In Korea, nonregular workers refer to temporary workers, part-timers and others in an underemployed status.
Data showed that the wage gap has continued to widen in recent years, while the proportion of workers in nonregular jobs increased by 5.5 percentage points during the 2017-2021 period.
Further, 88.8 percent of regular workers were national pension policyholders as of this year, while the portion of pension subscribers among nonregular workers stayed at 38.4 percent.
In addition, the percentage of health insurance and employment insurance subscriptions among those in regular job status was 93.6 percent and 90.9 percent, respectively. In contrast, the percentage of policyholders of the corresponding insurances among nonregular employees stood at 50.3 percent and 52.6 percent.
On top of the widening wage disparity and relatively weak social benefits for nonregular jobs, the number and proportion of nonregular employees is also growing.
The number of nonregular employees increased from 6.57 million in 2017 to 8.06 million in 2021, with their portion of total salaried workers climbing from 32.9 percent to 38.4 percent.
Almost half of female workers, or 47.4 percent, were in nonregular positions according to data from this year. It was the highest proportion since South Korea started compiling the data in 2003.
The portion of nonregular jobs among female workers ranged between 39.9 percent and 41.1 percent during the previous Park Geun-hye administration.
The situation was similar for men: The portion of nonregular jobs increased from 26.3 percent to 31 percent in just four years.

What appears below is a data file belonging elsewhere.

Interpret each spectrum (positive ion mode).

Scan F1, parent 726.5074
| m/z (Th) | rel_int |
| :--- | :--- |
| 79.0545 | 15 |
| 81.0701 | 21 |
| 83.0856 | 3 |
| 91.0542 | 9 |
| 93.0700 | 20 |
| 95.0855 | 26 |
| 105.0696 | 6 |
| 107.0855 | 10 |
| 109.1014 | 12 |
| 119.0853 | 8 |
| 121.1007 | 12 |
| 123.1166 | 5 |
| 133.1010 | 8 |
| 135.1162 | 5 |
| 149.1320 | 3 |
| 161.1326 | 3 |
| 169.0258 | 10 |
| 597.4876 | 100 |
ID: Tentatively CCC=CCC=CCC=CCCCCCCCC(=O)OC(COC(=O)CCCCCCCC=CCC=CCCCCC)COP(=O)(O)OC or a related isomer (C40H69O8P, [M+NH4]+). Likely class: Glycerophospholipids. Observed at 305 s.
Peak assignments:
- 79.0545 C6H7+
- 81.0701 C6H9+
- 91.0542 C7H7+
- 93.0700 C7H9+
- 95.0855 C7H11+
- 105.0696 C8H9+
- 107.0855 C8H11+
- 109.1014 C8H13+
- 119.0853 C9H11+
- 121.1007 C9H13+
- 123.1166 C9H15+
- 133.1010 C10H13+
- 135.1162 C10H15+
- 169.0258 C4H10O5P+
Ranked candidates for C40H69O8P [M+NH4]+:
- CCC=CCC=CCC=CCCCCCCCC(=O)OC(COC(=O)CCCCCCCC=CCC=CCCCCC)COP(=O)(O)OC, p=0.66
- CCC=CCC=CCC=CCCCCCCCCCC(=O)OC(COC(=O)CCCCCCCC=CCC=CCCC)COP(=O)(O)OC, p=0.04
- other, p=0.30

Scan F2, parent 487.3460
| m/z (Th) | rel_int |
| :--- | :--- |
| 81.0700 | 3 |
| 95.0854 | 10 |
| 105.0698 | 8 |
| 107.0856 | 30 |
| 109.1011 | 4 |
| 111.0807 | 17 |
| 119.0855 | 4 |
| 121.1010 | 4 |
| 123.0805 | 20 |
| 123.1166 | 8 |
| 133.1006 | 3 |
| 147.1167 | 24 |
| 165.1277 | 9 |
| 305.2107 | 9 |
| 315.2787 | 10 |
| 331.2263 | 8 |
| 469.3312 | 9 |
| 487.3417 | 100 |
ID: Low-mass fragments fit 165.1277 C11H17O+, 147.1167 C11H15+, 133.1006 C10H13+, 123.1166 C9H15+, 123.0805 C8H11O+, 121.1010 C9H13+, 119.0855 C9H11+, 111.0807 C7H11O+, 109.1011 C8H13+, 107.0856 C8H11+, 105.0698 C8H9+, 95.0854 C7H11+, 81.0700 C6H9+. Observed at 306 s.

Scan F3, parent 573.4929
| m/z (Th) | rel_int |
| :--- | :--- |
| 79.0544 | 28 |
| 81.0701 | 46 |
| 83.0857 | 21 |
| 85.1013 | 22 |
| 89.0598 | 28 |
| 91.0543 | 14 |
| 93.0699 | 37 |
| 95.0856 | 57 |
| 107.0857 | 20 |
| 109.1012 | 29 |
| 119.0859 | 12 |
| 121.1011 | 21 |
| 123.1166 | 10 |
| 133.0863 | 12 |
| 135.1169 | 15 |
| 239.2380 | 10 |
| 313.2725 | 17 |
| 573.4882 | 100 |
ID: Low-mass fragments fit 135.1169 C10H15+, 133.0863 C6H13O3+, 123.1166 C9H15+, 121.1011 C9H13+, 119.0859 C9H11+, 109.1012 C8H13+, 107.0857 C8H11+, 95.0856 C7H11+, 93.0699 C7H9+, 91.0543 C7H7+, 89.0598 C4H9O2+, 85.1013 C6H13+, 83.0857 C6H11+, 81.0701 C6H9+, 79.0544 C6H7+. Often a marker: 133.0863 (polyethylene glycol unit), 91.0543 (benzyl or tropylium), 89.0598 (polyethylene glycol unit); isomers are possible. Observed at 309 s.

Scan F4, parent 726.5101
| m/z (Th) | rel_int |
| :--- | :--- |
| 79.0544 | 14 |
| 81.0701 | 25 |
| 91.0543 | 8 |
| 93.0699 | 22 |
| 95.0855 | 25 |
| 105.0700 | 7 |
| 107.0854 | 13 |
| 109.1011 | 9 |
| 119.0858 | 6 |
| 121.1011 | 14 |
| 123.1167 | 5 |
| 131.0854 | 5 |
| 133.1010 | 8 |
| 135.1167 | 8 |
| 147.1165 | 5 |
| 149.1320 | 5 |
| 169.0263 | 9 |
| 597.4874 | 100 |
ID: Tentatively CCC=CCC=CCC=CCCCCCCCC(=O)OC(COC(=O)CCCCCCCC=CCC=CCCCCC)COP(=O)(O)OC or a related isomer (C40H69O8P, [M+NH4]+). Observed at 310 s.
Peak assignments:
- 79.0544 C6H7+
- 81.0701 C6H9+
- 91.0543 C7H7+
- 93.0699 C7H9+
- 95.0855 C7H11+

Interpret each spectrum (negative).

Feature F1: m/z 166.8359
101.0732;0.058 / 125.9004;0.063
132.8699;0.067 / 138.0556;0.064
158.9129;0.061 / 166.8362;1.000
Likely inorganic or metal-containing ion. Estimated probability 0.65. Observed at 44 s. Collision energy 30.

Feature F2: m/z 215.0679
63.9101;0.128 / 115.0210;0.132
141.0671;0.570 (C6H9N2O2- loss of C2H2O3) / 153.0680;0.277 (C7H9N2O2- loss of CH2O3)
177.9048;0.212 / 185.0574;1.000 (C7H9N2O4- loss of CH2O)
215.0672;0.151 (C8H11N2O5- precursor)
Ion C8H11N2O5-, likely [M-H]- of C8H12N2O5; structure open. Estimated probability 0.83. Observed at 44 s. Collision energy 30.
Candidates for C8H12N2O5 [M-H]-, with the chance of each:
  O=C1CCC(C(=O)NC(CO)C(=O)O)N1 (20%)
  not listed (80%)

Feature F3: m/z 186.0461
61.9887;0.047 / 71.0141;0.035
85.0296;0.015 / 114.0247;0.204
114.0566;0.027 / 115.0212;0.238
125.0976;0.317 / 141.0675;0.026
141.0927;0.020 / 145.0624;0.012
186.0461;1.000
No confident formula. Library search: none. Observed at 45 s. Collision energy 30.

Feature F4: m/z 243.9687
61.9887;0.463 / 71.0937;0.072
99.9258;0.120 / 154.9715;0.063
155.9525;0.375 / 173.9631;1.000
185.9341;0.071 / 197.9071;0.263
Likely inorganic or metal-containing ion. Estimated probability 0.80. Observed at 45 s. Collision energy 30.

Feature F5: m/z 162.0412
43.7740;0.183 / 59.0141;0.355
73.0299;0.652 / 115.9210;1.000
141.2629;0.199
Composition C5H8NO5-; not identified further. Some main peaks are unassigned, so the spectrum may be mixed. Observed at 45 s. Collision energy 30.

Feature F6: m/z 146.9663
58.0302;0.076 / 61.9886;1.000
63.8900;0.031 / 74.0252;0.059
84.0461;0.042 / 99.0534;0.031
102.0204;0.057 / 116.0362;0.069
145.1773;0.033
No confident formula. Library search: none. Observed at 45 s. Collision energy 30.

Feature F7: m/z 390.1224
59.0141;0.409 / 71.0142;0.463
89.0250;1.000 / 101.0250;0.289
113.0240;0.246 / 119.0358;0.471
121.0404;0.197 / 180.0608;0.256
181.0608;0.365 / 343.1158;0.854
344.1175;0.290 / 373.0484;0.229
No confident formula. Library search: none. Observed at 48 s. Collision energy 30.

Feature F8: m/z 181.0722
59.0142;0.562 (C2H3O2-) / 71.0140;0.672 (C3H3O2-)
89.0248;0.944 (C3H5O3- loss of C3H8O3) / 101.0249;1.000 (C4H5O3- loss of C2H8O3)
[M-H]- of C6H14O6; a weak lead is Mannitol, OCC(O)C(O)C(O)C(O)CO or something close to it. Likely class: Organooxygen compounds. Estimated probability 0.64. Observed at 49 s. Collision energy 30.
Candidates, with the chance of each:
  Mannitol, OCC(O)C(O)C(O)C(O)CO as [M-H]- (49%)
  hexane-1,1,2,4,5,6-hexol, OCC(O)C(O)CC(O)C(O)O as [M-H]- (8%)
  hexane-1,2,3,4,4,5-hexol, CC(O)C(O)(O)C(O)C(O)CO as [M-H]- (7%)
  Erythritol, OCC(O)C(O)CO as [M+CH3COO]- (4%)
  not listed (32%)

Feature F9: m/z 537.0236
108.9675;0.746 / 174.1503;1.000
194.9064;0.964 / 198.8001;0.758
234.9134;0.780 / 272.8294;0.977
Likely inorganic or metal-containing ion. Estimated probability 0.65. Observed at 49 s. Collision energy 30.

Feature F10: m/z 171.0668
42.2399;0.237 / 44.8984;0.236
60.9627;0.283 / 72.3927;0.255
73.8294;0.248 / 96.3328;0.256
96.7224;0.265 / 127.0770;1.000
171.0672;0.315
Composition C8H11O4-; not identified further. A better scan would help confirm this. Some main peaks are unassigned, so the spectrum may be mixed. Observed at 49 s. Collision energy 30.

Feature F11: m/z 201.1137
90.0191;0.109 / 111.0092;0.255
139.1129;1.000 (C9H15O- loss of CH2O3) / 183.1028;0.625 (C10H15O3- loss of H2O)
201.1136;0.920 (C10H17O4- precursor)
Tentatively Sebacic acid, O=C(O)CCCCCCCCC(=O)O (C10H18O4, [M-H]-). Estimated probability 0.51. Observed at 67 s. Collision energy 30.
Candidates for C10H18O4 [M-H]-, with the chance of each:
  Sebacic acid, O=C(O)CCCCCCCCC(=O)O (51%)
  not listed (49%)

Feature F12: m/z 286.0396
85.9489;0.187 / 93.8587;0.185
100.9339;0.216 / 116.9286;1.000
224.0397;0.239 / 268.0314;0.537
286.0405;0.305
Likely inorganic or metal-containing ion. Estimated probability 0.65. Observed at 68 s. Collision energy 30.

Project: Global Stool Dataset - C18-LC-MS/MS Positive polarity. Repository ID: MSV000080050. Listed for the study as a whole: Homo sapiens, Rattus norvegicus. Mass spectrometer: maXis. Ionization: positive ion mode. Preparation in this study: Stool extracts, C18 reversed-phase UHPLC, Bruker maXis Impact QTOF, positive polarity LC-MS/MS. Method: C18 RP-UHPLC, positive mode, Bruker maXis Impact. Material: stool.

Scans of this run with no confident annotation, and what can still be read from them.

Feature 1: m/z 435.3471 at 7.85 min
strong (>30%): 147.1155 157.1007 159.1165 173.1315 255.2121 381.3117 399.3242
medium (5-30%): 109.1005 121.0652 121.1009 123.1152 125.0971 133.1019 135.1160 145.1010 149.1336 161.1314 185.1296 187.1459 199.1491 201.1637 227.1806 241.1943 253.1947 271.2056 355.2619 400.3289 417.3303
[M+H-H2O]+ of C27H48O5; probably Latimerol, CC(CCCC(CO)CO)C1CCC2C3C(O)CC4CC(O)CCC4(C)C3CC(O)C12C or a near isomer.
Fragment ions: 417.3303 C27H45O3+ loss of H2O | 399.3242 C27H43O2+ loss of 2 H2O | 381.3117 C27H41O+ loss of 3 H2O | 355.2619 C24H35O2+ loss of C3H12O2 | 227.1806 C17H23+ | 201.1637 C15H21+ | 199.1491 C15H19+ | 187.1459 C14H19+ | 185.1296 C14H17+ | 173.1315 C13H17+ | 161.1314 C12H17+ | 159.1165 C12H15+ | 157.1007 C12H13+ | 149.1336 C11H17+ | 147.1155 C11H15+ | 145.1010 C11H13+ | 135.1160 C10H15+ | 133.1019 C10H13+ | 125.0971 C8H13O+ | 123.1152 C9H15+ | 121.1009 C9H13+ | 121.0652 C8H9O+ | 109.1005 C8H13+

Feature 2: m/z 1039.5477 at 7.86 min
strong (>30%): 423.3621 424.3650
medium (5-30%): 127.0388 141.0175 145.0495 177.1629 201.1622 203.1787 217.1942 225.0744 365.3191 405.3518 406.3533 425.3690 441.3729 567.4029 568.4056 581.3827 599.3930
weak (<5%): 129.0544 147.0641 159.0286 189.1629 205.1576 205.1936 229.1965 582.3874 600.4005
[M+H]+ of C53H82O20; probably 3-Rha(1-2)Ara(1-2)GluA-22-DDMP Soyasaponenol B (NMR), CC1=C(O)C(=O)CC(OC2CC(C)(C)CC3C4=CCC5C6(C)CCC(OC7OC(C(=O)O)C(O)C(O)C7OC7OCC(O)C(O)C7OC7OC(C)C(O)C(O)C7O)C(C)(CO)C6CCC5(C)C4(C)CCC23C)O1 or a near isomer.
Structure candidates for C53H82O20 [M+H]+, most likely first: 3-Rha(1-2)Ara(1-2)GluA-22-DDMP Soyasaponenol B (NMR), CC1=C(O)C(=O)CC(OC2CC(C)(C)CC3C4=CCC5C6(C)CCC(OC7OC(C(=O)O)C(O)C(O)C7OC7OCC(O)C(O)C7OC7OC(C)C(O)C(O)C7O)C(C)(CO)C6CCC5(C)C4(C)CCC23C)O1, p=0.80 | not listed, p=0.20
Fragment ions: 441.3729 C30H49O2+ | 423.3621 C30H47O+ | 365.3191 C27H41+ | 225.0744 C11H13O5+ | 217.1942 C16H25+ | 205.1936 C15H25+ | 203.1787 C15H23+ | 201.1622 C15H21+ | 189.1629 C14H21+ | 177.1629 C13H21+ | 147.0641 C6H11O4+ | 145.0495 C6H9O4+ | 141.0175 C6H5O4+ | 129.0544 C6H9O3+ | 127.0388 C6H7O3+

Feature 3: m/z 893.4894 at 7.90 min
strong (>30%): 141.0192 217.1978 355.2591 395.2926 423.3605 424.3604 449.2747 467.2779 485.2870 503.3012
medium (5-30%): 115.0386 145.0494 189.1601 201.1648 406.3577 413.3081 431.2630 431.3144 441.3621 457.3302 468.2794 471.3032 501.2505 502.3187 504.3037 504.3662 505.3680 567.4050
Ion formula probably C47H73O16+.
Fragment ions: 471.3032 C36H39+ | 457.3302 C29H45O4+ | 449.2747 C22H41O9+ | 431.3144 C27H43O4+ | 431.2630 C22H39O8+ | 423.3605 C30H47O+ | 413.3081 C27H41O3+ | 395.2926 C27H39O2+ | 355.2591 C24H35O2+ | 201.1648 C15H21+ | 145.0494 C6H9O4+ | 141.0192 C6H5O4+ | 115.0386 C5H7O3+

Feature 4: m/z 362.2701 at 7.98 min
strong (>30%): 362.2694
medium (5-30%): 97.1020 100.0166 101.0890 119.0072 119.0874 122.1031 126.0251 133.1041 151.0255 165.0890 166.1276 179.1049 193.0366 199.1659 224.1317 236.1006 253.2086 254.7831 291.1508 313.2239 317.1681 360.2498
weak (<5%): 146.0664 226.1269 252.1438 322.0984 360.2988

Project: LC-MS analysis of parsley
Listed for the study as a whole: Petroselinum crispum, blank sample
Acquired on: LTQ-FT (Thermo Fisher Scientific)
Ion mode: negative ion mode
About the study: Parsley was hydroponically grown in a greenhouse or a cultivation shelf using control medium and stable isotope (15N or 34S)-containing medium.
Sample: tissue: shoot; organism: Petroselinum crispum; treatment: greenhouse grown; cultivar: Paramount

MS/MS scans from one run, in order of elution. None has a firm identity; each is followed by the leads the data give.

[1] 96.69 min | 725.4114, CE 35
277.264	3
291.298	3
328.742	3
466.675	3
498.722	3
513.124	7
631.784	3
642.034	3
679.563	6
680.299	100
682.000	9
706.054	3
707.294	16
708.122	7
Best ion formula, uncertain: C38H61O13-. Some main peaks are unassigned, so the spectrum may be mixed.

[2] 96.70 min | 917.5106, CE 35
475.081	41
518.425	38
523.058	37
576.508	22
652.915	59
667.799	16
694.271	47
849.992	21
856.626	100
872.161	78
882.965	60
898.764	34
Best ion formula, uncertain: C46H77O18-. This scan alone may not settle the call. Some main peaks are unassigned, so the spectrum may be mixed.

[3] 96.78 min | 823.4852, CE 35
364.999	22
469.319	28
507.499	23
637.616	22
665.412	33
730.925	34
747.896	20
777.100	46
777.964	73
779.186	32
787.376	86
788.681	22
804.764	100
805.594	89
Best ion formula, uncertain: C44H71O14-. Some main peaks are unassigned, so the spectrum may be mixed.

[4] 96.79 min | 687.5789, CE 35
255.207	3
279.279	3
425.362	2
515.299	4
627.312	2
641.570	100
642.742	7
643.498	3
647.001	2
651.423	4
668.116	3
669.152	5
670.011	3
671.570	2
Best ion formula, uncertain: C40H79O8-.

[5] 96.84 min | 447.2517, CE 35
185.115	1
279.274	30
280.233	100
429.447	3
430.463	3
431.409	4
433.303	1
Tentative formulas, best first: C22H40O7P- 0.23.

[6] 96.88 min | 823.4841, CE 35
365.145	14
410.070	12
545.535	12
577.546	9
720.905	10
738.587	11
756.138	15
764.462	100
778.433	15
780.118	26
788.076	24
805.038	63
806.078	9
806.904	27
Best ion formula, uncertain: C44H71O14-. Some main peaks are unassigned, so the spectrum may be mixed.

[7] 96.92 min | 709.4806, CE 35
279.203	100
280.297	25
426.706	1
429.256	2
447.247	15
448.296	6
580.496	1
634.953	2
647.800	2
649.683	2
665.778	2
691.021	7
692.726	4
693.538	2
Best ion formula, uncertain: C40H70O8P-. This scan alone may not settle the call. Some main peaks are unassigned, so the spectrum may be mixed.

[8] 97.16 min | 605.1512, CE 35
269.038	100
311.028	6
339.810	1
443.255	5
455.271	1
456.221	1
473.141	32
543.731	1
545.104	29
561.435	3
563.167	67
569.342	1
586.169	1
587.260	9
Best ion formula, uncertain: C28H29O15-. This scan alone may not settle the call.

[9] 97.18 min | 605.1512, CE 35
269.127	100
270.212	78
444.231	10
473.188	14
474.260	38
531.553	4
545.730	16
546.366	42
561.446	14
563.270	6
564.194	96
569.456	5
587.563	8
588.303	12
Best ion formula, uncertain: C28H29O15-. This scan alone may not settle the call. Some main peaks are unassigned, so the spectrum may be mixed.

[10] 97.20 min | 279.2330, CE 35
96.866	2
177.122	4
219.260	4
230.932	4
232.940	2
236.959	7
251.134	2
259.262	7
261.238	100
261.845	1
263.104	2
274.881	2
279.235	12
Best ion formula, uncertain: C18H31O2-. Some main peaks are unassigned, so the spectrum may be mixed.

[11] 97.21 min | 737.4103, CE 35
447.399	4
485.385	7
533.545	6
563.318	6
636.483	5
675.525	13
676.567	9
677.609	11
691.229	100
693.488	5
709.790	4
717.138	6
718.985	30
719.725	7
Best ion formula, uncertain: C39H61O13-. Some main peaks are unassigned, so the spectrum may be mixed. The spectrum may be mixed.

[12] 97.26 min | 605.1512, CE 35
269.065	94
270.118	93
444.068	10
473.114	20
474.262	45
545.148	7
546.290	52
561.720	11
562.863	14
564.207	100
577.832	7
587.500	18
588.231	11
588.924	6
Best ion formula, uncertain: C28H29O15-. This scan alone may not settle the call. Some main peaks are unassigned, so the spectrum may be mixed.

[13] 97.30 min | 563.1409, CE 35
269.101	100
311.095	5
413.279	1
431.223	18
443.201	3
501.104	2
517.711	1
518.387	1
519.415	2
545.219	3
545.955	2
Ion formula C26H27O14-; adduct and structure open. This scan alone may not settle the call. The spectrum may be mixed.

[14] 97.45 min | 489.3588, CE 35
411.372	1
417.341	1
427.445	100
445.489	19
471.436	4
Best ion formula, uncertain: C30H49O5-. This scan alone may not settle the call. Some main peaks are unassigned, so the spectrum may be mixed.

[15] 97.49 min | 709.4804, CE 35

“Small businesses have been hiring people in their 20s on nonregular position contracts in the wake of drastic hikes in the statutory minimum wage in 2018 and 2019,” a labor researcher in Seoul said.
He also said that the government has aggressively increased the number of nonregular workers among those in their 60s at state-funded agencies, with them usually working as cleaners.
This sort of policy implementation could suggest that the huge allocation of supplementary budget for job creation during under the Moon Jae-in administration has only created unstable, low-paid jobs for both seniors and young people.
This might have contributed to the overall employment rate. But the nation’s “de facto” jobless rate -- the portion of unemployed or underemployed -- has remained above 10 percent during President Moon’s term since May 2017.
Though the de facto jobless rate has inched down compared to earlier on in the pandemic, the figure remains relatively high at 11.7 percent, according to the Supplementary Index III for Employment calculated by Statistics Korea.
This indicates that 3.54 million people were unemployed or underemployed in October 2021.
By Kim Yon-se (firstname.lastname@example.org